Economics education and greed

Long Wang*, Deepak Malhotra, J. Keith Murnighan

*Corresponding author for this work

Research output: Contribution to journalArticle

130 Scopus citations

Abstract

The recent financial crisis, and repeated corporate scandals, raise serious questions about whether a business school education contributes to what some have described as a culture of greed. The dominance of economic-related courses in MBA curricula led us to assess the effects of economics education on greed in three studies using multiple methods. Study 1 found that economics majors and students who had taken multiple economics courses kept more money in a money allocation task (the Dictator Game). Study 2 found that economics education was associated with more positive attitudes toward greed and toward one's own greedy behavior. Study 3 found that a short statement on the societal benefits of self-interest led to more positive ratings of greed's moral acceptability, even for noneconomics students. These effects suggest that economics education may have serious, albeit unintended consequences on our students' attitudes toward greed.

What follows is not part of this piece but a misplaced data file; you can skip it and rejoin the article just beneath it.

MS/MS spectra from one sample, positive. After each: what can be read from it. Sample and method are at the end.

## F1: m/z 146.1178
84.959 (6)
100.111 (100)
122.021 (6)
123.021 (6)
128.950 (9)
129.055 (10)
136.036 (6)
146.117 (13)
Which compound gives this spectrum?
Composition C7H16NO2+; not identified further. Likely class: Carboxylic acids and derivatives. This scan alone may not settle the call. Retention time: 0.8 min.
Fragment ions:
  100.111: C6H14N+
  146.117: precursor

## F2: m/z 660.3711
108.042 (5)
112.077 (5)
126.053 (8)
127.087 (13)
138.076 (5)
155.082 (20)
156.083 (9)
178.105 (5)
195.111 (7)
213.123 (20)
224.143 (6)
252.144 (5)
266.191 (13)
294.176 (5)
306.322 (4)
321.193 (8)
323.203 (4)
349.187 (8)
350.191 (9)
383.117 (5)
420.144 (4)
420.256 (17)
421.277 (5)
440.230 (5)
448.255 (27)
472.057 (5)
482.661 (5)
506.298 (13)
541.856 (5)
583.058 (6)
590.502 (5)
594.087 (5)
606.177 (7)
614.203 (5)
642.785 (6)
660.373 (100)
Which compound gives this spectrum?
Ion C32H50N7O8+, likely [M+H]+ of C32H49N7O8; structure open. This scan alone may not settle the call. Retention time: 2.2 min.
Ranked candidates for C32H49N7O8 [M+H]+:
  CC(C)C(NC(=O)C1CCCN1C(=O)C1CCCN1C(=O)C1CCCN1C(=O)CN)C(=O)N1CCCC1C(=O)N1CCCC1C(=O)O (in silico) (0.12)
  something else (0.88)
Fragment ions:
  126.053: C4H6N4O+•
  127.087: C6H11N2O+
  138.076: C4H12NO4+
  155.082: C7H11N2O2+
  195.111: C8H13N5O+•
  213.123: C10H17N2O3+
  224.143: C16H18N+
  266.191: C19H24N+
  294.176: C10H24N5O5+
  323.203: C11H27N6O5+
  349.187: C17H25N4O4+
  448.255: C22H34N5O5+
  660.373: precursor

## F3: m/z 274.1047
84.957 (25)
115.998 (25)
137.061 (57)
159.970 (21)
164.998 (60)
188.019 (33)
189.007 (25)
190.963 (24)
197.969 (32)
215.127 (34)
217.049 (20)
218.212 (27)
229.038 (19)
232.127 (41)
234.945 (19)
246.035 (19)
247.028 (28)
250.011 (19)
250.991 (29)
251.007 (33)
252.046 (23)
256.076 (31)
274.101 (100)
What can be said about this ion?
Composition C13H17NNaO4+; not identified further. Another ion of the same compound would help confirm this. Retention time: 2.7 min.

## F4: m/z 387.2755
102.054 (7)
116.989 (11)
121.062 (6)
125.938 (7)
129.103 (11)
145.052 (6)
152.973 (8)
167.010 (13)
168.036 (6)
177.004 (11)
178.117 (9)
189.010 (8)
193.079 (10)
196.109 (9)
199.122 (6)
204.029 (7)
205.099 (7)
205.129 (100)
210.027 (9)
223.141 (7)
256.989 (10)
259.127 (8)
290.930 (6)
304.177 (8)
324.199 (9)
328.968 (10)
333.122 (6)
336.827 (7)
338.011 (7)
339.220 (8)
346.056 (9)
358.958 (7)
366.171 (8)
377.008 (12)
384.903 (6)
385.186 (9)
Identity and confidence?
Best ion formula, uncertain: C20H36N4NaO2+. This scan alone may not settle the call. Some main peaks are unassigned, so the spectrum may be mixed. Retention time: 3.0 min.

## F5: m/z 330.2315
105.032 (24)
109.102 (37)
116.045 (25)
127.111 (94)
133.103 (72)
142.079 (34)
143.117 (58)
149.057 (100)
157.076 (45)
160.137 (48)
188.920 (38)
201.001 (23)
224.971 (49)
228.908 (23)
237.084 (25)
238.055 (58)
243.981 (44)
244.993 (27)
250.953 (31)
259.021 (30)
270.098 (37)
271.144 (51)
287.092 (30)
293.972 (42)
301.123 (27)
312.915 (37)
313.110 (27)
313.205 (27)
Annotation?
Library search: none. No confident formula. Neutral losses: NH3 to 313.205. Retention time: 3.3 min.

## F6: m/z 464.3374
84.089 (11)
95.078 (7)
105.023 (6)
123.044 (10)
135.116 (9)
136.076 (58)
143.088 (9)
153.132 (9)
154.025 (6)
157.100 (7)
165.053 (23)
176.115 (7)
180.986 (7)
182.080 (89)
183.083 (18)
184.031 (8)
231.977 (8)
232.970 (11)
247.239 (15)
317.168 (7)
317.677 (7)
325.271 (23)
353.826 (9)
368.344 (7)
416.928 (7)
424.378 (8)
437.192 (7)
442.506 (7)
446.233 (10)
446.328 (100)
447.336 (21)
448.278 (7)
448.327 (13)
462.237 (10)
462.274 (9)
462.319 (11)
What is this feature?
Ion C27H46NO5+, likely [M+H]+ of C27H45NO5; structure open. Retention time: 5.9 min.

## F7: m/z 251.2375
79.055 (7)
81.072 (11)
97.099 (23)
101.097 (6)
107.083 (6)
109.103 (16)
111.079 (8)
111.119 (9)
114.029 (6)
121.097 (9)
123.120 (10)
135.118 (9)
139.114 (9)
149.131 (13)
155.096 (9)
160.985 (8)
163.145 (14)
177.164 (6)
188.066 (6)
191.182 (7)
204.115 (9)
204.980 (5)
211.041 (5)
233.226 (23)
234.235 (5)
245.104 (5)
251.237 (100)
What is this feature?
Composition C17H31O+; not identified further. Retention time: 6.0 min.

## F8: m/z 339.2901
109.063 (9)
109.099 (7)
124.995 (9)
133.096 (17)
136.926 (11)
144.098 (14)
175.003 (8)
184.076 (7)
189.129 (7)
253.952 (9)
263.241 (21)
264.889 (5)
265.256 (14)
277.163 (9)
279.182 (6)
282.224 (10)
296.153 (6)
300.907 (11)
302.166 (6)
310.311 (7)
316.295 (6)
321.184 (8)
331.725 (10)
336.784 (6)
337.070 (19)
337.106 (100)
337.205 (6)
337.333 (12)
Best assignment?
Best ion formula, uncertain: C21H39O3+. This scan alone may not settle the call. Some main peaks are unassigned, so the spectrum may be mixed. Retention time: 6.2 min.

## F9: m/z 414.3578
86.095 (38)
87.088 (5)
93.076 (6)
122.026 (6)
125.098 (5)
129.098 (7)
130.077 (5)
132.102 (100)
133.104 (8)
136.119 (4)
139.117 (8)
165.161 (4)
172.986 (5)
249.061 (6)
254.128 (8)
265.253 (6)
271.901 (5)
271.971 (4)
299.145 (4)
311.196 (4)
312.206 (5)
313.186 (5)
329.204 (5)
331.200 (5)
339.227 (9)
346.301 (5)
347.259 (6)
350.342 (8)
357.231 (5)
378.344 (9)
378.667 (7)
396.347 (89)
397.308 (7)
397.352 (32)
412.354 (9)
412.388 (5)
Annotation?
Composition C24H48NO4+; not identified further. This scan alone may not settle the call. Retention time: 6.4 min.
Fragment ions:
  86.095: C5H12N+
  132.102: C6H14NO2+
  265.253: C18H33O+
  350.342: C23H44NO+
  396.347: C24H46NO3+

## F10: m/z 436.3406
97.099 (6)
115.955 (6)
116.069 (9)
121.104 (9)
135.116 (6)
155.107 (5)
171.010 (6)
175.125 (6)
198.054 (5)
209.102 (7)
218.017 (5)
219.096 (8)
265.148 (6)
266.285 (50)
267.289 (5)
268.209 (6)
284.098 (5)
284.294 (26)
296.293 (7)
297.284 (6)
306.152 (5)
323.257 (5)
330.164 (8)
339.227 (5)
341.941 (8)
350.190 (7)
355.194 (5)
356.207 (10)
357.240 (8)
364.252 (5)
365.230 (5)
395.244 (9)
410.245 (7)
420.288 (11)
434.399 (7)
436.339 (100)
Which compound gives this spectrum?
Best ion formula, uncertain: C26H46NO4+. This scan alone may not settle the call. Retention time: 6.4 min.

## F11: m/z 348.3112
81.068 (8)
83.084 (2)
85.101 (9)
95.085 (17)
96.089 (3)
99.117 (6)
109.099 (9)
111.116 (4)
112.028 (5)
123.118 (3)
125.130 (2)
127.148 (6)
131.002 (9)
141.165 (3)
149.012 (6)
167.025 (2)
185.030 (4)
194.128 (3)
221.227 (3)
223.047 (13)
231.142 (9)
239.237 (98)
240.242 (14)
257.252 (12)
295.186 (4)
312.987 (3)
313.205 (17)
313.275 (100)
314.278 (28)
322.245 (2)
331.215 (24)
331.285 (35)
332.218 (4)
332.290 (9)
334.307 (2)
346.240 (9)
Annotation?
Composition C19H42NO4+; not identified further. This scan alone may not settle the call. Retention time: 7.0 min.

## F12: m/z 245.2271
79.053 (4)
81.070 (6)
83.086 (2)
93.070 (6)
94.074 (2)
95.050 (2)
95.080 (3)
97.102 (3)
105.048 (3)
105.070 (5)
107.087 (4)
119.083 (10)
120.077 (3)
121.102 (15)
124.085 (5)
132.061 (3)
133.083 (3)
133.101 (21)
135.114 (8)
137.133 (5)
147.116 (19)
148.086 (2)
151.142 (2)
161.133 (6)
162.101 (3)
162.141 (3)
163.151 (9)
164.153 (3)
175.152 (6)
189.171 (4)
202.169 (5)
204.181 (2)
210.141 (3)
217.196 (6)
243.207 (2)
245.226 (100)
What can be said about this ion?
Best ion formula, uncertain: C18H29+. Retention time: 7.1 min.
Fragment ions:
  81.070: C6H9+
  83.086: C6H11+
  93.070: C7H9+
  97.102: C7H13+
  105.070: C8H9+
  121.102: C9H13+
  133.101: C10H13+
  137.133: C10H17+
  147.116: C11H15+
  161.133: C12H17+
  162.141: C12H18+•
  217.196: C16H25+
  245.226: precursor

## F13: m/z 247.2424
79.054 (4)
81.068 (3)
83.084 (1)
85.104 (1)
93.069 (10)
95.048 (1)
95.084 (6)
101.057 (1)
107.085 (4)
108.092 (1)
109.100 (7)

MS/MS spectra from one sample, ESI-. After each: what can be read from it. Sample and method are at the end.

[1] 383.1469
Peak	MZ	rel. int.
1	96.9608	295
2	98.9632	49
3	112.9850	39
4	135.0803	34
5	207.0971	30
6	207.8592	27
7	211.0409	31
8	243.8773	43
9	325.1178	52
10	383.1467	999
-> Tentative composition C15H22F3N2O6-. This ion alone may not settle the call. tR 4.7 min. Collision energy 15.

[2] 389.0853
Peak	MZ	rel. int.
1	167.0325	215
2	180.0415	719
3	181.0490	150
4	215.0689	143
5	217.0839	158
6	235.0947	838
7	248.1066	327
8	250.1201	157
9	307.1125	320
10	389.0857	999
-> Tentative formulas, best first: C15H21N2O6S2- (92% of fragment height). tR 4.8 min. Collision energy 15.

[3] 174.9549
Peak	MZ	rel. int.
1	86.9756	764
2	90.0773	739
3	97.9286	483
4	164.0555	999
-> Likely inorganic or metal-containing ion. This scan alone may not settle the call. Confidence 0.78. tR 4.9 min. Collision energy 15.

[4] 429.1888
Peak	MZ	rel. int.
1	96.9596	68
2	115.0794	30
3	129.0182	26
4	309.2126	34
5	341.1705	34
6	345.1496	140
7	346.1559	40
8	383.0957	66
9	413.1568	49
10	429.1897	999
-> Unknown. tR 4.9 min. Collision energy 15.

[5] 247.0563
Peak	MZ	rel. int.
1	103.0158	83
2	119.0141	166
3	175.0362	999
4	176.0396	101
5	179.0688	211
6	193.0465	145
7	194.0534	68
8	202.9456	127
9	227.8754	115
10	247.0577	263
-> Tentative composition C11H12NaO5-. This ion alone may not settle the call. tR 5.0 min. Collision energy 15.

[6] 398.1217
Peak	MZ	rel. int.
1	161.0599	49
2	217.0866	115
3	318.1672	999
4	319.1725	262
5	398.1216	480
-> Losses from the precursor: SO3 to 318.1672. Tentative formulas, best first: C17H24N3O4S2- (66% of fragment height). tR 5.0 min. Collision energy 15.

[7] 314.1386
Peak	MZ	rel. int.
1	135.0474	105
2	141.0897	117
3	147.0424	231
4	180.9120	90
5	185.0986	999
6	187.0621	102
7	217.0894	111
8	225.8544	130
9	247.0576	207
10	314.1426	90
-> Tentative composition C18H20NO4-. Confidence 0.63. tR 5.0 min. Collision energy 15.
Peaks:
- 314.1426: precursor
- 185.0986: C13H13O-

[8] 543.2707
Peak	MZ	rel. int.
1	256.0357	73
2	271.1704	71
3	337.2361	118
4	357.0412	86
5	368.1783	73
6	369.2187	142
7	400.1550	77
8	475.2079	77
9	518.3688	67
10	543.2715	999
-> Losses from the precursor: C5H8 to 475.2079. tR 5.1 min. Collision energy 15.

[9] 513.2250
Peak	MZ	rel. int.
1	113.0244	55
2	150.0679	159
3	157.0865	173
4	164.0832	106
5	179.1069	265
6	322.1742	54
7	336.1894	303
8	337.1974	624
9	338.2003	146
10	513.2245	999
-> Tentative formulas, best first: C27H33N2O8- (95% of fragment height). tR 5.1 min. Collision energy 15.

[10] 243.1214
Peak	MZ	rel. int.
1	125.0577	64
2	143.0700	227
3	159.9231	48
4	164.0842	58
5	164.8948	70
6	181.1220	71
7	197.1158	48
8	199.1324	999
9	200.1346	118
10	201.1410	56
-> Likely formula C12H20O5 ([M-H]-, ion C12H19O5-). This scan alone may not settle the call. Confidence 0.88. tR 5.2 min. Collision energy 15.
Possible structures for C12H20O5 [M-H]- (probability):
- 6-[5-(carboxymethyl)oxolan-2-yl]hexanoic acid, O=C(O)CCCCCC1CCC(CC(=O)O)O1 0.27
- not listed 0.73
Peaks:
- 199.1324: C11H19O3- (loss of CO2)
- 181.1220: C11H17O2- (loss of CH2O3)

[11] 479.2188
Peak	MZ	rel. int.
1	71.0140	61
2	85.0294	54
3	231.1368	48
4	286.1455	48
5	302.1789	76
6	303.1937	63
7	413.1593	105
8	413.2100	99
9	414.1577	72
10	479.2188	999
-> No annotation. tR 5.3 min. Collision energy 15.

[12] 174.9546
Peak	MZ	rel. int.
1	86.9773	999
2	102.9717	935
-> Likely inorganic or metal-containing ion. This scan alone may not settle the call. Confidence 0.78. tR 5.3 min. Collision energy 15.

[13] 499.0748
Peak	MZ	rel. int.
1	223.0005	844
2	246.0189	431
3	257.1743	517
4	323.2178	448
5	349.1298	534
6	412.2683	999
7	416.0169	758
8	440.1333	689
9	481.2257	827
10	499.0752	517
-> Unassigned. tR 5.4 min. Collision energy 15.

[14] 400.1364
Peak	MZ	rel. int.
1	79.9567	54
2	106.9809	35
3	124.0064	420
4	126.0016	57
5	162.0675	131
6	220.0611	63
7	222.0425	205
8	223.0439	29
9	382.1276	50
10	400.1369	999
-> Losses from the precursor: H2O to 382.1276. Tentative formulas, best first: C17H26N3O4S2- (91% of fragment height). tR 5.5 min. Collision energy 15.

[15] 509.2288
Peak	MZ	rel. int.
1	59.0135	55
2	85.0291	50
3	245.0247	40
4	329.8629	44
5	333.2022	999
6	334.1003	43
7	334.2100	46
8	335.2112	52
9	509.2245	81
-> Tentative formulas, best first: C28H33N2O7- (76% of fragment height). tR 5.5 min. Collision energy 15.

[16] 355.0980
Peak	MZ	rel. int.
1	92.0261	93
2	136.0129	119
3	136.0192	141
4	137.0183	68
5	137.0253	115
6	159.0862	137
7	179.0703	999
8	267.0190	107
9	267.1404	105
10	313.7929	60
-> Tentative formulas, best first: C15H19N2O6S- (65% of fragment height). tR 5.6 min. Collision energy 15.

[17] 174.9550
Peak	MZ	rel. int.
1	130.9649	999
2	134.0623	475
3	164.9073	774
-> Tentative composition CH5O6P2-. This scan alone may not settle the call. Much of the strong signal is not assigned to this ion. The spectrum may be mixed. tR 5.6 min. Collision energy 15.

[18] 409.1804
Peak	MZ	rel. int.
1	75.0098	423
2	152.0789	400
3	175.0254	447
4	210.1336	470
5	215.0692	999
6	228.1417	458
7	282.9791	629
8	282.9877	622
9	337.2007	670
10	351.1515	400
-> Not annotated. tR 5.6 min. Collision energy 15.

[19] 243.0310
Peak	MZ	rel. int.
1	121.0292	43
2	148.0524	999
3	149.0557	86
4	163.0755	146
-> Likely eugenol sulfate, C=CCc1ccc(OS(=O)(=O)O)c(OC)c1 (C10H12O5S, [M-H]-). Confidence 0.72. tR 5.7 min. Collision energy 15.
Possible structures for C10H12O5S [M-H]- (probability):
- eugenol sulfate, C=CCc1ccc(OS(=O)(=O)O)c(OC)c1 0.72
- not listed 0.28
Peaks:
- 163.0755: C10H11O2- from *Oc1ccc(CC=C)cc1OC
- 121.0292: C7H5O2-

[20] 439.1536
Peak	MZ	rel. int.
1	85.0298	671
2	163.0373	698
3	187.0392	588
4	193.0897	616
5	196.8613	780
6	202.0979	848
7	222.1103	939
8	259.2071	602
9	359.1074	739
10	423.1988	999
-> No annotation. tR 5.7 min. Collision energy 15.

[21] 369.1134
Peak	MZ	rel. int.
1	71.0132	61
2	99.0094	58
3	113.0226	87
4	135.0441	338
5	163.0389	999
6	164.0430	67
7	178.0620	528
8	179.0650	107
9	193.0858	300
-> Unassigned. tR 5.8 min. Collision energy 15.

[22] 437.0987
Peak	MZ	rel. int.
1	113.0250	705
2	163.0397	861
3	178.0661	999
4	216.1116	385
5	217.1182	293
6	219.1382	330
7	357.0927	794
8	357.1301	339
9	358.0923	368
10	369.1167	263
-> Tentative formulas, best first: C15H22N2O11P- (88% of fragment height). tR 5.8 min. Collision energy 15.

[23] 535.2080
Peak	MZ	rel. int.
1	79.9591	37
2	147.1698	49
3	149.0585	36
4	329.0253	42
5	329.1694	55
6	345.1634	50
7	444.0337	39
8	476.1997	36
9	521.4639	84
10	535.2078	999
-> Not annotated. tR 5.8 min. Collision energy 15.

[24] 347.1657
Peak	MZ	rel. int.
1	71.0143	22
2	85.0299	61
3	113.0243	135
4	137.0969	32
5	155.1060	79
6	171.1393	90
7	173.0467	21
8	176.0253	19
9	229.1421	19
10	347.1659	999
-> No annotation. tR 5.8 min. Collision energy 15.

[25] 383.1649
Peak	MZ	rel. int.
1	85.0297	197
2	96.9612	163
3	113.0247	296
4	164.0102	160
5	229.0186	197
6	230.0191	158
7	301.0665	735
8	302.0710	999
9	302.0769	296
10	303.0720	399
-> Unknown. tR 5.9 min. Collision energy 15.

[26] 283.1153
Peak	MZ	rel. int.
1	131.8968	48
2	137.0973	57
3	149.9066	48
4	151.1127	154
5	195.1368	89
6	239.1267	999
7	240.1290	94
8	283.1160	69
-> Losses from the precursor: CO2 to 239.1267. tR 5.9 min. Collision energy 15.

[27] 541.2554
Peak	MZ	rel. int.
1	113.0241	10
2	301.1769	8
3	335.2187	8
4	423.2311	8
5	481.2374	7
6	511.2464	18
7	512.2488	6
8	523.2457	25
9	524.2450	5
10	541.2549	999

Original languageEnglish (US)
Pages (from-to)643-660
Number of pages18
JournalAcademy of Management Learning and Education
Volume10
Issue number4
DOIs
StatePublished - Dec 1 2011

ASJC Scopus subject areas

  • Education
  • Organizational Behavior and Human Resource Management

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